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Amniotic Stem Cells

Cell-Free Amniotic Membrane-derived Hydrogel Boosts Skin Wound Healing

By combining solubilized amniotic membrane into an easy to store and apply hydrogel, researchers have developed a cell-free means to accelerate wound healing

Identifying Stem Cell Factors which Repair the Heart

Researchers identify factors excreted from stem cells derived from the amniotic membrane of human placenta which aid cardiac repair.

Amniotic Fluid Stem Cells Aid Kidney Transplantation in Porcine Model

Mesenchymal stem cells derived from amniotic fluid are shown to protect against kidney fibrosis following transplantation in a pre-clinical model

Bioprinted Amniotic Stem Cells Aid Wound Repair

"Bioprinted Amniotic Fluid-Derived Stem Cells Accelerate Healing of Large Skin Wounds"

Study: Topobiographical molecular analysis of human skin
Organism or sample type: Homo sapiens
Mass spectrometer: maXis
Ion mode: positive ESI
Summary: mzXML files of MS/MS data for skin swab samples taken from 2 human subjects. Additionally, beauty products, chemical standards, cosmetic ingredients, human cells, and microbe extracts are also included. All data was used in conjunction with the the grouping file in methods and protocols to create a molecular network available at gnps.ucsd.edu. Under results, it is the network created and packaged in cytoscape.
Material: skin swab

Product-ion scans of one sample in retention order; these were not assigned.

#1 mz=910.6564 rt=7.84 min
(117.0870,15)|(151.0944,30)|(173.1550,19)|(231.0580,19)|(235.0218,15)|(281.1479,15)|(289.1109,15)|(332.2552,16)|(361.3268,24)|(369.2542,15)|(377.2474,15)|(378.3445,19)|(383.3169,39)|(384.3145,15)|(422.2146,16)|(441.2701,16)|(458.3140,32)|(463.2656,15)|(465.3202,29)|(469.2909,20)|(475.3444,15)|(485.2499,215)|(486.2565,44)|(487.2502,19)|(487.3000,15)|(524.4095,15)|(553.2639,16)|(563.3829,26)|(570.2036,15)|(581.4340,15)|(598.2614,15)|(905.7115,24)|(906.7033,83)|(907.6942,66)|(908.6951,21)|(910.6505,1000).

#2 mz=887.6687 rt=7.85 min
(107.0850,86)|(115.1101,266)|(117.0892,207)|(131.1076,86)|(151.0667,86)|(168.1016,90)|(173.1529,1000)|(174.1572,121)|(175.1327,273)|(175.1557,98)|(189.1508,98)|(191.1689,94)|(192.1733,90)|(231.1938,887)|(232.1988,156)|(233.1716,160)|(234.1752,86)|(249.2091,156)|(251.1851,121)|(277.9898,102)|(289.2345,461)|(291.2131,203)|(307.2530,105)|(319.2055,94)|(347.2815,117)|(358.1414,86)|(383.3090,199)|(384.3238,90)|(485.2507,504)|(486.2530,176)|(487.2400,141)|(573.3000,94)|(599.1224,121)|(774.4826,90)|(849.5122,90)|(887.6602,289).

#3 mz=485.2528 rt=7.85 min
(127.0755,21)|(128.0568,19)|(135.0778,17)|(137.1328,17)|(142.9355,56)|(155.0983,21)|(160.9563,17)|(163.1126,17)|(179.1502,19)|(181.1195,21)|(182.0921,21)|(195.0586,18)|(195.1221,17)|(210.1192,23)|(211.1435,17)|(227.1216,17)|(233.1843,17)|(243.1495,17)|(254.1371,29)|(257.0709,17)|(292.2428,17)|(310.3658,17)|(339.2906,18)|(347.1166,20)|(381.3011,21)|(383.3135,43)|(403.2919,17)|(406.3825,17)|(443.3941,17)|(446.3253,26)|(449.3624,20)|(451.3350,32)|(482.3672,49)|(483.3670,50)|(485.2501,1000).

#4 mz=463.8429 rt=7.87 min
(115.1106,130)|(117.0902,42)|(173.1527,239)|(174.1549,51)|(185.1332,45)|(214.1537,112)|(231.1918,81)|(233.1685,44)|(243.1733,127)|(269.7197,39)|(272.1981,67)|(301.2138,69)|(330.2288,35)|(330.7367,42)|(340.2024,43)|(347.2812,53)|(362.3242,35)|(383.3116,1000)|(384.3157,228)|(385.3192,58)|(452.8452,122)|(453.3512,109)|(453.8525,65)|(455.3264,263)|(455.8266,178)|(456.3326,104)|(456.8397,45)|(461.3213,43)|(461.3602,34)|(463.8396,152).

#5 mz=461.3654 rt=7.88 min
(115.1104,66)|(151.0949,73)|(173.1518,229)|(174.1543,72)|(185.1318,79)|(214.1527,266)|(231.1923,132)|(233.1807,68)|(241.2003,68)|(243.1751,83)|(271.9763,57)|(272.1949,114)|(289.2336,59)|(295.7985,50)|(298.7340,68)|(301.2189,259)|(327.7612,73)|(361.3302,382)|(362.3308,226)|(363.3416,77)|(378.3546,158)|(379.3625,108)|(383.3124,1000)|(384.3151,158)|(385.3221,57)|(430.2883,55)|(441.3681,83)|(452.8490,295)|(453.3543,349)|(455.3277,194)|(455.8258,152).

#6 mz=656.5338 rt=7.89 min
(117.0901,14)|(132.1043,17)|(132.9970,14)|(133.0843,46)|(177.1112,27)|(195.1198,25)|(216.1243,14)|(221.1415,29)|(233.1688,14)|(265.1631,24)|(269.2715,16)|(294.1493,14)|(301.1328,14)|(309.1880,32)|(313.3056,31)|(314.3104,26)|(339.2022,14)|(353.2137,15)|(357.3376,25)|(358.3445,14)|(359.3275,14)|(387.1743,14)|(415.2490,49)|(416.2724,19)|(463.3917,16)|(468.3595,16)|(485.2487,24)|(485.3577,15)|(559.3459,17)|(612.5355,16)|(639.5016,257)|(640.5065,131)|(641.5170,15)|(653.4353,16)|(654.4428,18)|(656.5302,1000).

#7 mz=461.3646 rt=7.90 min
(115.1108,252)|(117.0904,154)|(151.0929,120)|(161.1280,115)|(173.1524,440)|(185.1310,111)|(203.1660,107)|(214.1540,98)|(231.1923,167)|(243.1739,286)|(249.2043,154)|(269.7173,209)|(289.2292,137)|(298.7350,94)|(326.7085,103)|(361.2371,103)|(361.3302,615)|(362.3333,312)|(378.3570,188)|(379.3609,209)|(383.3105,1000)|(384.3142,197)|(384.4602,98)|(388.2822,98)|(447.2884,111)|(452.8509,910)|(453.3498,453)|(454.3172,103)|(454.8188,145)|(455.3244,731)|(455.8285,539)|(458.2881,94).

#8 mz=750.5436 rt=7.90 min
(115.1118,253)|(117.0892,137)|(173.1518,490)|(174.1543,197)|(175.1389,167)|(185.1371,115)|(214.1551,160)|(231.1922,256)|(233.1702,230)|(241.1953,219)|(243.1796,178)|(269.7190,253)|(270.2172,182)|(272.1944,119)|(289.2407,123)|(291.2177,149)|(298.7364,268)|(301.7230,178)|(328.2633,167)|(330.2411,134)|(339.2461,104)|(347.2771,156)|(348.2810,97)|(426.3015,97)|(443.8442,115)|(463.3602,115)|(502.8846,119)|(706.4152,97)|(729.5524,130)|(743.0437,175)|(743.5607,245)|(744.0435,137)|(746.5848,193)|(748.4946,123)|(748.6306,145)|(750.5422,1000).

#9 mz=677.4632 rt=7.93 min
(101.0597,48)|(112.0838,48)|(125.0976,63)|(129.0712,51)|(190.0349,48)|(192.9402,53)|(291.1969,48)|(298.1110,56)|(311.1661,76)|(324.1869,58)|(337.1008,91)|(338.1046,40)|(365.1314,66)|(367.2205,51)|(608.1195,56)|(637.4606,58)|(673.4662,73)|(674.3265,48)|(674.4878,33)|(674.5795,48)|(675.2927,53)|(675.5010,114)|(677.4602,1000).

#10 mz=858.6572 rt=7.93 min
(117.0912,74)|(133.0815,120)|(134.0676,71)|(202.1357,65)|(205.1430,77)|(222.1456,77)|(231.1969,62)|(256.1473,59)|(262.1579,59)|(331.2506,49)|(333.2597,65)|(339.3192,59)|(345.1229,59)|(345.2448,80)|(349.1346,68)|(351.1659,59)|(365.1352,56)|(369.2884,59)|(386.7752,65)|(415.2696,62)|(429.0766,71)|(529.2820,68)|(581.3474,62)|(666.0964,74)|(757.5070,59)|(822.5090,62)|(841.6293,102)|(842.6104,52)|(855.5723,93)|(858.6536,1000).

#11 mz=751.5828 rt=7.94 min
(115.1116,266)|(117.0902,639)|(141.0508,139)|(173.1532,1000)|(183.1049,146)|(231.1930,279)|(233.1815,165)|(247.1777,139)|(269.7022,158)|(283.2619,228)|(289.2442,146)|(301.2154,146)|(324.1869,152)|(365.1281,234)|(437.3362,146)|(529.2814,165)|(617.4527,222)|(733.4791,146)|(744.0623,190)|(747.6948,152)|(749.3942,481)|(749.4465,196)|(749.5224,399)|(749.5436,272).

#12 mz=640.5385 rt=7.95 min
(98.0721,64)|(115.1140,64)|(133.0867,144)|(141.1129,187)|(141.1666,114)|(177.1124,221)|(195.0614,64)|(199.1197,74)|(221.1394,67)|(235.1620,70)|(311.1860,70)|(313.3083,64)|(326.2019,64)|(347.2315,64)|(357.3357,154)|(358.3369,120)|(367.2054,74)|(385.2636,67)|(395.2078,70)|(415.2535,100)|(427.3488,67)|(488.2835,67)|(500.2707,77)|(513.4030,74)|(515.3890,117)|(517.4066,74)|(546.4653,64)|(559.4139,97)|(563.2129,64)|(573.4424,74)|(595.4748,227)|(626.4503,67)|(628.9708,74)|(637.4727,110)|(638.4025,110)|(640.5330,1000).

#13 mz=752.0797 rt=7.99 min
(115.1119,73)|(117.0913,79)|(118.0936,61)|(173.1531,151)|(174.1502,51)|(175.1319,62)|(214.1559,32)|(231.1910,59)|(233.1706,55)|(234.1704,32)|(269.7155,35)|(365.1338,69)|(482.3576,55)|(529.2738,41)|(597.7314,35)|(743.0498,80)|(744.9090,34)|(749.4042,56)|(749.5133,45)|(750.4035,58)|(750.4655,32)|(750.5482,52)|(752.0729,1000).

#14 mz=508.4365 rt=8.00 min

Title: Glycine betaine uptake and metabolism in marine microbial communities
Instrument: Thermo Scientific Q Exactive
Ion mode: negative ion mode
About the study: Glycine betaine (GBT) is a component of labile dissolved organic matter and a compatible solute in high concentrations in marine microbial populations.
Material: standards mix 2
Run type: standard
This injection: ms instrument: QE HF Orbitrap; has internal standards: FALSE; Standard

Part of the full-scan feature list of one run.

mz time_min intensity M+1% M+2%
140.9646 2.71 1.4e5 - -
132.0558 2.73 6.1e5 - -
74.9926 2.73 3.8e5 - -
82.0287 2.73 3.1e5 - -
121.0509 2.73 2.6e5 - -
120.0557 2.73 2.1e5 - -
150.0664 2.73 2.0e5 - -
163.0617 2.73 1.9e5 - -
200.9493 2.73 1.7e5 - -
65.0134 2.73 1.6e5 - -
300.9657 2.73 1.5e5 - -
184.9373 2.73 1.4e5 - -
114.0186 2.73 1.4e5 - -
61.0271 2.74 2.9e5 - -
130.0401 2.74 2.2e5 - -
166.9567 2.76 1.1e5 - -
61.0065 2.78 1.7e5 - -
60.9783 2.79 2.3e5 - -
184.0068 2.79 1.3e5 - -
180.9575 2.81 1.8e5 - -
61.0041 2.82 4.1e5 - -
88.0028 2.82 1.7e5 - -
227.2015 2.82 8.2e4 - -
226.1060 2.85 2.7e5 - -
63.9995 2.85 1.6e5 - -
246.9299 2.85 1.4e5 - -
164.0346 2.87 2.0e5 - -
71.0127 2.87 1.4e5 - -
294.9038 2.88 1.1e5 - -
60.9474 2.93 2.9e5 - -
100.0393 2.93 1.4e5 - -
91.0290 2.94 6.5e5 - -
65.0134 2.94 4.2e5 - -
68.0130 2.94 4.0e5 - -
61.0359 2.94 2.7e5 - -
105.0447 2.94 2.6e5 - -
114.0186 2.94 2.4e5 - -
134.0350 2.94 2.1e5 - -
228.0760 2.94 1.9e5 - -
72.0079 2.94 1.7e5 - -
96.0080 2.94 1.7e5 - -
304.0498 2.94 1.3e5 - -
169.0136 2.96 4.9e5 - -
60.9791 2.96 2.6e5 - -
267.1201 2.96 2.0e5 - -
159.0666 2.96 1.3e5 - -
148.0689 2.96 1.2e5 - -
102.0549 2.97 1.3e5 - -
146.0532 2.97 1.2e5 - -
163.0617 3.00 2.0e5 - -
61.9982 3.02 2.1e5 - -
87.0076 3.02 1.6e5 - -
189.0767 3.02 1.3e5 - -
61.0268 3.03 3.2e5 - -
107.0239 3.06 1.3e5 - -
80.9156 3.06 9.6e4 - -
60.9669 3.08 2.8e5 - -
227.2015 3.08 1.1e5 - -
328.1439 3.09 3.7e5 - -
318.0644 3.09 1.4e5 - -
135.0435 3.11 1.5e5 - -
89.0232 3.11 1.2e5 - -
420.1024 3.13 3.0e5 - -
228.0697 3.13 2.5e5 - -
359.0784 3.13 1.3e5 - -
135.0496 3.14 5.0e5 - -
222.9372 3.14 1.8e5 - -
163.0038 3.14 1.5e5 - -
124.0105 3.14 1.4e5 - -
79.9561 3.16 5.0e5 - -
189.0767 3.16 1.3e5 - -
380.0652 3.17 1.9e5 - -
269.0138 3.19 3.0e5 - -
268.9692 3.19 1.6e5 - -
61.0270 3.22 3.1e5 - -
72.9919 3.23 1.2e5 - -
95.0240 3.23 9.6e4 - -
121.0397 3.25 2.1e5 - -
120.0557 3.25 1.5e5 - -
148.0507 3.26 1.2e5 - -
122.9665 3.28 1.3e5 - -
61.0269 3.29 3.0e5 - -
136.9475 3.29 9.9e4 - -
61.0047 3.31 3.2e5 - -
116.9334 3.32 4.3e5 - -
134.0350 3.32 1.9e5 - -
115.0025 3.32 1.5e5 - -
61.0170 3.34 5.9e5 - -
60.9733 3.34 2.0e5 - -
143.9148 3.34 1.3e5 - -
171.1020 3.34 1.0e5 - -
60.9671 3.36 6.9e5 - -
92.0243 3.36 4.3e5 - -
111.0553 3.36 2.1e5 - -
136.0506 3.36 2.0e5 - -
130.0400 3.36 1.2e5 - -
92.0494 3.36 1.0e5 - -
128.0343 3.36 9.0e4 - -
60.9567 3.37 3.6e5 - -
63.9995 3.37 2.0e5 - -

Current therapies for skin injuries such a serious burns rely on autologous skin grafts; a therapy which is limiting with regards to the number and size of donor sites, allografts; which suffer from the problem of immune rejection, the more recently developed non-cellular dermal substitutes; which are expensive and not cosmetically advantageous or lastly complex biological skin equivalents; which again suffers from pricing and immune rejection problems. However some recent developments show great promise, such as cell spraying and bioprinting technologies which allow for the deposition of cells and biomaterials into precise three-dimensional geometries in order to create anatomically correct structures. Mesenchymal stem cells (MSCs) are considered an attractive cell for use in such techniques due to their therapeutic potential for repair and regeneration of tissues damaged by injury or disease (Maxson et al. and Wang et al.), as are amniotic fluid-derived stem (AFS) cells due to their high proliferation capacity, multipotency, immunomodulatory activity, and lack of significant immunogenicity (De Coppi et al. and Moorefield et al.). In a recent study in Stem Cells Translational Medicine researchers from the laboratory of Shay Sokera at the Wake Forest Institute for Regenerative Medicine, Winston-Salem, North Carolina, USA have shown that while MSCs and AFS cells both function well in wound closure and re-epithelialisation, AFS cells function better partly through increased secretion of trophic factors (Skardala and Macka et al.).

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